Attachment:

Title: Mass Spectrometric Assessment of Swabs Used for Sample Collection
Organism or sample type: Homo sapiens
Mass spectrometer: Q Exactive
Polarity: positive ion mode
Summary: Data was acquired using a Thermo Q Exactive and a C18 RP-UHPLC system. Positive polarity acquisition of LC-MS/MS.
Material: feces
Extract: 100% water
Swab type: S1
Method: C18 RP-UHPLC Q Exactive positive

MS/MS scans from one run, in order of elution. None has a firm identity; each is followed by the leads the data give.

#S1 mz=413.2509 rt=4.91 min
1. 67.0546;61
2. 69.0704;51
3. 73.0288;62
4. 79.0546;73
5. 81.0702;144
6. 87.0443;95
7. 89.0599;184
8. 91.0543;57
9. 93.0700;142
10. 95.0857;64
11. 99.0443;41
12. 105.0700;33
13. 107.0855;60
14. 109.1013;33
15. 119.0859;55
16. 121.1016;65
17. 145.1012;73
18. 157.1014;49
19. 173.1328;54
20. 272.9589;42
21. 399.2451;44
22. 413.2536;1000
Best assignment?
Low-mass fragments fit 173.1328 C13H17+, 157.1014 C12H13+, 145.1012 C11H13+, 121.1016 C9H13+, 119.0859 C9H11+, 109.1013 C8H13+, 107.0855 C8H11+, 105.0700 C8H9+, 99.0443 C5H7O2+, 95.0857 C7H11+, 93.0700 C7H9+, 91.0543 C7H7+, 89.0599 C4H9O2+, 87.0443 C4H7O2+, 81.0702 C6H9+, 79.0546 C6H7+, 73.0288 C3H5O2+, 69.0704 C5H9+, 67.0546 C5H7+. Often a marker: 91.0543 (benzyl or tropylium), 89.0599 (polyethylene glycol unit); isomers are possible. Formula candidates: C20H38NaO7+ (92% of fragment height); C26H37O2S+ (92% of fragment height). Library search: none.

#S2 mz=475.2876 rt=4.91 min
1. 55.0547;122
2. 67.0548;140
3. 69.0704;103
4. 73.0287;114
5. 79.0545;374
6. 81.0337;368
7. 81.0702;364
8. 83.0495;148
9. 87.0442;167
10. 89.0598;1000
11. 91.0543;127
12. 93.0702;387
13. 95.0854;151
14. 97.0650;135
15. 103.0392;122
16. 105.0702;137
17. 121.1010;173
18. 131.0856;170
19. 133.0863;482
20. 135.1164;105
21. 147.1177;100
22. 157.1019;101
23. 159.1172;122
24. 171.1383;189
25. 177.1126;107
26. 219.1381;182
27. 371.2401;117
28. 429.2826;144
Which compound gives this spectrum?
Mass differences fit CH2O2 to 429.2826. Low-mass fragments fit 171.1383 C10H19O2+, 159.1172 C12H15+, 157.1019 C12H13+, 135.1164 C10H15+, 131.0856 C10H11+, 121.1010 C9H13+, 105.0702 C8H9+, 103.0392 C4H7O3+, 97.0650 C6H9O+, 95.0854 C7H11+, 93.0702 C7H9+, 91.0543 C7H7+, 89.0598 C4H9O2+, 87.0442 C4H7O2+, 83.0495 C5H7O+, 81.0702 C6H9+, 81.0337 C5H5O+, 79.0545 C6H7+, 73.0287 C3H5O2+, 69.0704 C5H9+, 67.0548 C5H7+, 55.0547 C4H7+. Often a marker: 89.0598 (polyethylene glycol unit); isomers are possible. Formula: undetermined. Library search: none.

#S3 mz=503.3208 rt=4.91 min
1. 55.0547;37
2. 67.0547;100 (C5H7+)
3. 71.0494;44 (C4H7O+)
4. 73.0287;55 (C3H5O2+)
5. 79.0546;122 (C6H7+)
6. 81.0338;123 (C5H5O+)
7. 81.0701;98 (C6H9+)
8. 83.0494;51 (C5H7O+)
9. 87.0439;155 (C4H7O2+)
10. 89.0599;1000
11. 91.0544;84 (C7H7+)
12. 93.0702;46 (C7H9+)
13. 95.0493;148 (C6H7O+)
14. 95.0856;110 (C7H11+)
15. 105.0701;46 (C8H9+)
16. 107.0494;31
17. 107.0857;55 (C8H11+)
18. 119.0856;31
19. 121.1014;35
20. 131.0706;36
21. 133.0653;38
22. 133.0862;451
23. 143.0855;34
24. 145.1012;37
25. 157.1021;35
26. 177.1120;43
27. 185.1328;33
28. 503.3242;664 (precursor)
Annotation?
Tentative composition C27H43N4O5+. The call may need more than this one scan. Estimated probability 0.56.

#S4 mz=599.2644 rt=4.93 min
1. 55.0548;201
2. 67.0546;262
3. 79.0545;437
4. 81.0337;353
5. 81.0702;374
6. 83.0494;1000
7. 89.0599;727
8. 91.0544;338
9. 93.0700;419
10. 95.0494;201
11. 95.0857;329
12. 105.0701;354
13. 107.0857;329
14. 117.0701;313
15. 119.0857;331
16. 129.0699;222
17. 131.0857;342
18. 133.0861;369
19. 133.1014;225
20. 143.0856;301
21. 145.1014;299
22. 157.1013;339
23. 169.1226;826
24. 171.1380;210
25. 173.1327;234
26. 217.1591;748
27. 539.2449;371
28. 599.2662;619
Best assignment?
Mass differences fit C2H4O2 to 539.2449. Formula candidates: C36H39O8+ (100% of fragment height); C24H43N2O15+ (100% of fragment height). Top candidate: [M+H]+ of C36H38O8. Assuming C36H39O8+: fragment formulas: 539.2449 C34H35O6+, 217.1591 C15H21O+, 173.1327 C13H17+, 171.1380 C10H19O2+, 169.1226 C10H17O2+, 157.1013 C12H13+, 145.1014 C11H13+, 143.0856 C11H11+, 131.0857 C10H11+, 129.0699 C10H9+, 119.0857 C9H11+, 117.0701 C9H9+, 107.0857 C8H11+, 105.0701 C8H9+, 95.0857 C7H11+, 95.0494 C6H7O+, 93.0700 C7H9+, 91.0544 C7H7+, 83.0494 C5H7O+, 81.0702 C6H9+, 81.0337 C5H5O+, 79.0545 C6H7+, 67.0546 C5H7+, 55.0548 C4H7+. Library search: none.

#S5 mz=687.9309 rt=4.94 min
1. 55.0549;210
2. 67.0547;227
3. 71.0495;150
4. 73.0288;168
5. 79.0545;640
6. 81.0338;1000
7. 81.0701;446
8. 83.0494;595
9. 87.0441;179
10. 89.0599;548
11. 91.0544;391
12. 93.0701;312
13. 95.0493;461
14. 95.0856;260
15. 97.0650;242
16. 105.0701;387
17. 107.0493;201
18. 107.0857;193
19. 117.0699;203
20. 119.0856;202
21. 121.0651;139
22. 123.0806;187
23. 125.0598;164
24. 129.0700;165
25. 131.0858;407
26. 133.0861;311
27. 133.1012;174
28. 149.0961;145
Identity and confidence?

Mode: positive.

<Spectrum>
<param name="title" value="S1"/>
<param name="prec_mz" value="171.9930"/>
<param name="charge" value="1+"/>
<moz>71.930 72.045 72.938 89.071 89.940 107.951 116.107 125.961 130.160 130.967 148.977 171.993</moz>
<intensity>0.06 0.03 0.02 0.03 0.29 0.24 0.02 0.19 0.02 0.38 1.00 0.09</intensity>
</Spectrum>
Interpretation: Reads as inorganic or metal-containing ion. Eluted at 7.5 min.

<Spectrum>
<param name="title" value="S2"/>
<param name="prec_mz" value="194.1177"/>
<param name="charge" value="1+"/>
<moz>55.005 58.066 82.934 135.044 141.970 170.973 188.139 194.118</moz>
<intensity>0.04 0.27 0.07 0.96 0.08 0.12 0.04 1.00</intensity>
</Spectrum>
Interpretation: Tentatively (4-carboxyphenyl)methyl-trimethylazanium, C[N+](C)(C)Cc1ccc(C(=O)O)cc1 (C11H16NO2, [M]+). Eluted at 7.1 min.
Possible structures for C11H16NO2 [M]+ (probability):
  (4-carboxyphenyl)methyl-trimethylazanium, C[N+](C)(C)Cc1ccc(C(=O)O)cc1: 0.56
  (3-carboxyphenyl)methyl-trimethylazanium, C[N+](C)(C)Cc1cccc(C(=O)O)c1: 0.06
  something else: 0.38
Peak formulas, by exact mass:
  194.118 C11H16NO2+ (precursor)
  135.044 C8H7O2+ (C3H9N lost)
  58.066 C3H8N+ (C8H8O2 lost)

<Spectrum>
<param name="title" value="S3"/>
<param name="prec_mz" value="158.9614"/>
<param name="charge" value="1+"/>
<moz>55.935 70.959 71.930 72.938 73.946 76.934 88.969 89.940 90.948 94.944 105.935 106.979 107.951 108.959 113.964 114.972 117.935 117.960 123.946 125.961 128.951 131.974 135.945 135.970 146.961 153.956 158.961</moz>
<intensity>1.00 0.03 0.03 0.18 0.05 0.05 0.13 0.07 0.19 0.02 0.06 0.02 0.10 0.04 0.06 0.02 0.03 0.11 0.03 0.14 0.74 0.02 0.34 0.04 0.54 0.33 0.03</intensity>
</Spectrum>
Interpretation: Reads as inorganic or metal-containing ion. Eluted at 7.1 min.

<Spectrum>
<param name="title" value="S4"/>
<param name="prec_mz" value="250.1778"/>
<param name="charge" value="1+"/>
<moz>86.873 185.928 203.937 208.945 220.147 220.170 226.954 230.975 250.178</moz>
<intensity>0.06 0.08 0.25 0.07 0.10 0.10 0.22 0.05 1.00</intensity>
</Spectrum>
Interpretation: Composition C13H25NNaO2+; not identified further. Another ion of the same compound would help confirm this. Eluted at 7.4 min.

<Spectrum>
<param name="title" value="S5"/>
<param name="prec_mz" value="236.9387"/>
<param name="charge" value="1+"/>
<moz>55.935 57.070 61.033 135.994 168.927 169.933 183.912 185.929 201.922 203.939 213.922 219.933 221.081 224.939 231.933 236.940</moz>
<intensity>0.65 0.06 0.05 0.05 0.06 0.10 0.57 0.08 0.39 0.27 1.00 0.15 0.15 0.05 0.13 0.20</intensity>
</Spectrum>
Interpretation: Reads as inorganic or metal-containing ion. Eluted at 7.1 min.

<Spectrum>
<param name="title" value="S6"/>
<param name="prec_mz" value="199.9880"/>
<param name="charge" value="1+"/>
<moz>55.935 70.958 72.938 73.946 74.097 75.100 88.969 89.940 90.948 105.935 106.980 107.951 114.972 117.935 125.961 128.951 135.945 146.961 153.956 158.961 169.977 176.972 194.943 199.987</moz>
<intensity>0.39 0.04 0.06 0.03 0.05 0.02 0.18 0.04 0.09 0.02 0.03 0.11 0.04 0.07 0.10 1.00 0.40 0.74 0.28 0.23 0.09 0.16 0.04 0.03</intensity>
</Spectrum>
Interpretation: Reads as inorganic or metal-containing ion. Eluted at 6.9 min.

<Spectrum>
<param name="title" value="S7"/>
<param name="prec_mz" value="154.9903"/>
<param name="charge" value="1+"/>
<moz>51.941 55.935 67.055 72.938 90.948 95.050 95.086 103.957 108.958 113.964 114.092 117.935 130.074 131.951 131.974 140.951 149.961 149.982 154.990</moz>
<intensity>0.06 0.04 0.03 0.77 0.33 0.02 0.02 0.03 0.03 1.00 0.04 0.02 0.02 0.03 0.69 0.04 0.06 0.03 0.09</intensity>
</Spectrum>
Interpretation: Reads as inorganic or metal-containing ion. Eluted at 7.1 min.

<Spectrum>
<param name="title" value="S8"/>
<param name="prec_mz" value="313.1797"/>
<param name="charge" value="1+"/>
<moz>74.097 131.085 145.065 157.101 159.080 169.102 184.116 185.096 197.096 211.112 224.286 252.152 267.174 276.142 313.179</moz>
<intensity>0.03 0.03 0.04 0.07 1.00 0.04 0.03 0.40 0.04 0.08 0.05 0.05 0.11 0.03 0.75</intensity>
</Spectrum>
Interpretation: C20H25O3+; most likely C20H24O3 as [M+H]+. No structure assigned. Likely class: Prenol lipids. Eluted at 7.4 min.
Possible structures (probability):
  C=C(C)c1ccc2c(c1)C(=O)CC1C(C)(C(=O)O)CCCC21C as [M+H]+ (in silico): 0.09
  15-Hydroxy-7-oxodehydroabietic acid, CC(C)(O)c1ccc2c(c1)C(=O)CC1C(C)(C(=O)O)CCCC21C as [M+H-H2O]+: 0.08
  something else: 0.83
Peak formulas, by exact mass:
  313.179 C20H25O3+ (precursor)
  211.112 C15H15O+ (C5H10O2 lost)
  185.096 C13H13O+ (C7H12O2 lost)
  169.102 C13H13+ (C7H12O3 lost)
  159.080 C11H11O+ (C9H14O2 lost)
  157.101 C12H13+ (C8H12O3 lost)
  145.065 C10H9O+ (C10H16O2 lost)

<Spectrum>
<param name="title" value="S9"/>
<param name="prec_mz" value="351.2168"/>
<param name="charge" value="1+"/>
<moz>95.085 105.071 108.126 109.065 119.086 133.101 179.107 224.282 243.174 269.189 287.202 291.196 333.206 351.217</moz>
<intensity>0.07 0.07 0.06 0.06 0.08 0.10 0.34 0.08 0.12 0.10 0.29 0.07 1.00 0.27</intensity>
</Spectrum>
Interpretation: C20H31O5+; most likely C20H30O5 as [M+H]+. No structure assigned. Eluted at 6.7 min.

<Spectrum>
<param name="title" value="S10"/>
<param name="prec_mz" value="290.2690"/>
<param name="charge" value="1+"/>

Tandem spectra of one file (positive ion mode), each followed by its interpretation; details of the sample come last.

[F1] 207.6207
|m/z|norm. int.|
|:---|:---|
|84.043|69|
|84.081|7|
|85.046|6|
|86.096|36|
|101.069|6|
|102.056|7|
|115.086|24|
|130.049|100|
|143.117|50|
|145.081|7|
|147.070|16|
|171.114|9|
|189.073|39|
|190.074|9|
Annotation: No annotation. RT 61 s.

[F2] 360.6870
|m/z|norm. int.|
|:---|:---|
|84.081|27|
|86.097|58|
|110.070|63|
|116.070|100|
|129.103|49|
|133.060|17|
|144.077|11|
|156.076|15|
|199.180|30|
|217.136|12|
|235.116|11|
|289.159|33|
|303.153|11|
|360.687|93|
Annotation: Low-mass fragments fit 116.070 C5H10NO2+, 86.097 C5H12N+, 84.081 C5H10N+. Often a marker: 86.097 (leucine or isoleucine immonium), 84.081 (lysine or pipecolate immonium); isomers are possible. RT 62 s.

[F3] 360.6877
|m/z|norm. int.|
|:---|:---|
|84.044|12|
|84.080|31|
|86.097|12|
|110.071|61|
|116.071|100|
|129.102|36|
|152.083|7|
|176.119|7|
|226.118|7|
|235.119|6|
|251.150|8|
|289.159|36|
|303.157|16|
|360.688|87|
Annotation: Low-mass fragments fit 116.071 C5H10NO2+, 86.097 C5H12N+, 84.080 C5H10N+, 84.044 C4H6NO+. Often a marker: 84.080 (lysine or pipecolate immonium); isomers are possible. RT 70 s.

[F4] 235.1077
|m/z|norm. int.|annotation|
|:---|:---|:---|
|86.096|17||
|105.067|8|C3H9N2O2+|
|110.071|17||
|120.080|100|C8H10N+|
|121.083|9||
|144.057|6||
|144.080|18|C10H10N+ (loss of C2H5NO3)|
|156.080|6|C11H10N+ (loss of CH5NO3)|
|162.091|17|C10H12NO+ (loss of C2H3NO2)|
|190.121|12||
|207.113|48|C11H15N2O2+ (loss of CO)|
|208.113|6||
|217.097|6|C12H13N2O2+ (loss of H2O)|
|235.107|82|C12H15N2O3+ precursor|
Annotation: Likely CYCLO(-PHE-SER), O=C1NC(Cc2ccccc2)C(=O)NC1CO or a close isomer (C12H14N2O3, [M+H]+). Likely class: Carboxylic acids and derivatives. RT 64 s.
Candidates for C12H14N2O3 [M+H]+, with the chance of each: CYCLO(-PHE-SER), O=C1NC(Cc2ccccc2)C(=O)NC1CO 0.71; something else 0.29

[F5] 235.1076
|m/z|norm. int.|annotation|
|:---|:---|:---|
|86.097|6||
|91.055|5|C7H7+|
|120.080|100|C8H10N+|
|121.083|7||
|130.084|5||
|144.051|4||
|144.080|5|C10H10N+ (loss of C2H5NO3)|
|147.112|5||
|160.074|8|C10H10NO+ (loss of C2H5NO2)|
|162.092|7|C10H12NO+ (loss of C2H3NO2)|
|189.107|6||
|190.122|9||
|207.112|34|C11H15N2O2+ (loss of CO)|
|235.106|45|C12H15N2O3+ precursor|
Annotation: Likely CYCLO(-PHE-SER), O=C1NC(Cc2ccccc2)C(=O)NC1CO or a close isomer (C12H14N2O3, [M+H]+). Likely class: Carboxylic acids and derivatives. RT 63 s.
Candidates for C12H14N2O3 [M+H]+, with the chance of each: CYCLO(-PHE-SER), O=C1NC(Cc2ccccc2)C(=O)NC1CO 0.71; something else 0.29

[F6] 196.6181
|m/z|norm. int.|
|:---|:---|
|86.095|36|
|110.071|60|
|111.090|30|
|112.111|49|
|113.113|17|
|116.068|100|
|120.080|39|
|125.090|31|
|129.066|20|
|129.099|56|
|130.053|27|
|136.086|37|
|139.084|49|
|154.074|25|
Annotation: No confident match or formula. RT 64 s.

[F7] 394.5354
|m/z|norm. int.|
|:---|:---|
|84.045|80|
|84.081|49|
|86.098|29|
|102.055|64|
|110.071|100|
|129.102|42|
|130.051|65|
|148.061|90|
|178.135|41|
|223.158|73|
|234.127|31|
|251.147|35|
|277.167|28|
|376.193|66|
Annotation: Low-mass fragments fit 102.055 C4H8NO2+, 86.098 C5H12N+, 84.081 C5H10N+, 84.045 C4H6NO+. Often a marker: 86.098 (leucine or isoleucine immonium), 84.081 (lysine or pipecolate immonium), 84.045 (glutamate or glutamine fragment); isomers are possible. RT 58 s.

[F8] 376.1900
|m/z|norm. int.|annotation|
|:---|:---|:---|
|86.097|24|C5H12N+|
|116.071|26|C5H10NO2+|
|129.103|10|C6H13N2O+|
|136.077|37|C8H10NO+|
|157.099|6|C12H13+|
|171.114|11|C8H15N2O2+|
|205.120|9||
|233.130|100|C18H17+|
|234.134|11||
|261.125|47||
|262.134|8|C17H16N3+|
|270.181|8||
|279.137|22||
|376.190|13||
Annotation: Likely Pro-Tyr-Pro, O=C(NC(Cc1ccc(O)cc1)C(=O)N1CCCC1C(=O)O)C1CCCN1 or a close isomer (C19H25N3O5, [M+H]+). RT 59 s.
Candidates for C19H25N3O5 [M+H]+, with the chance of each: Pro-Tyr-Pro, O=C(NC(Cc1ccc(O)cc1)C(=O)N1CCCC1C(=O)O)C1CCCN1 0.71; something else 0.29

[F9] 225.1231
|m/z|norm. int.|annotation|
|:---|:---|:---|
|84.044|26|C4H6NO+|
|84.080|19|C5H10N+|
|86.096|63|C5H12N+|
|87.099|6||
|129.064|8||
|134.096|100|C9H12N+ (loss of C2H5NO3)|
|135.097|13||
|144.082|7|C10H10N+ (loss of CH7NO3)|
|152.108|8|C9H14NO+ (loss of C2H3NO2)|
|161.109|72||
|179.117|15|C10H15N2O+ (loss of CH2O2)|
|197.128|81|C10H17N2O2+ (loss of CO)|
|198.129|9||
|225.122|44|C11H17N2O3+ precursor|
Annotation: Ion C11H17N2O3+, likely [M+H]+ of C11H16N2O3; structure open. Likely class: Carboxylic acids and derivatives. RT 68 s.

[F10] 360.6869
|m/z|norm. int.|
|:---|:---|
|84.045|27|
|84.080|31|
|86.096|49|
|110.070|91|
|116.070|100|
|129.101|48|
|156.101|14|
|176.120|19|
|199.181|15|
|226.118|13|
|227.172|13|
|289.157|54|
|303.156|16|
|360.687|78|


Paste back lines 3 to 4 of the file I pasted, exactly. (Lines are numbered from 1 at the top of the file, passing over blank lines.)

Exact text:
Mass spectrometer: Q Exactive
Polarity: positive ion mode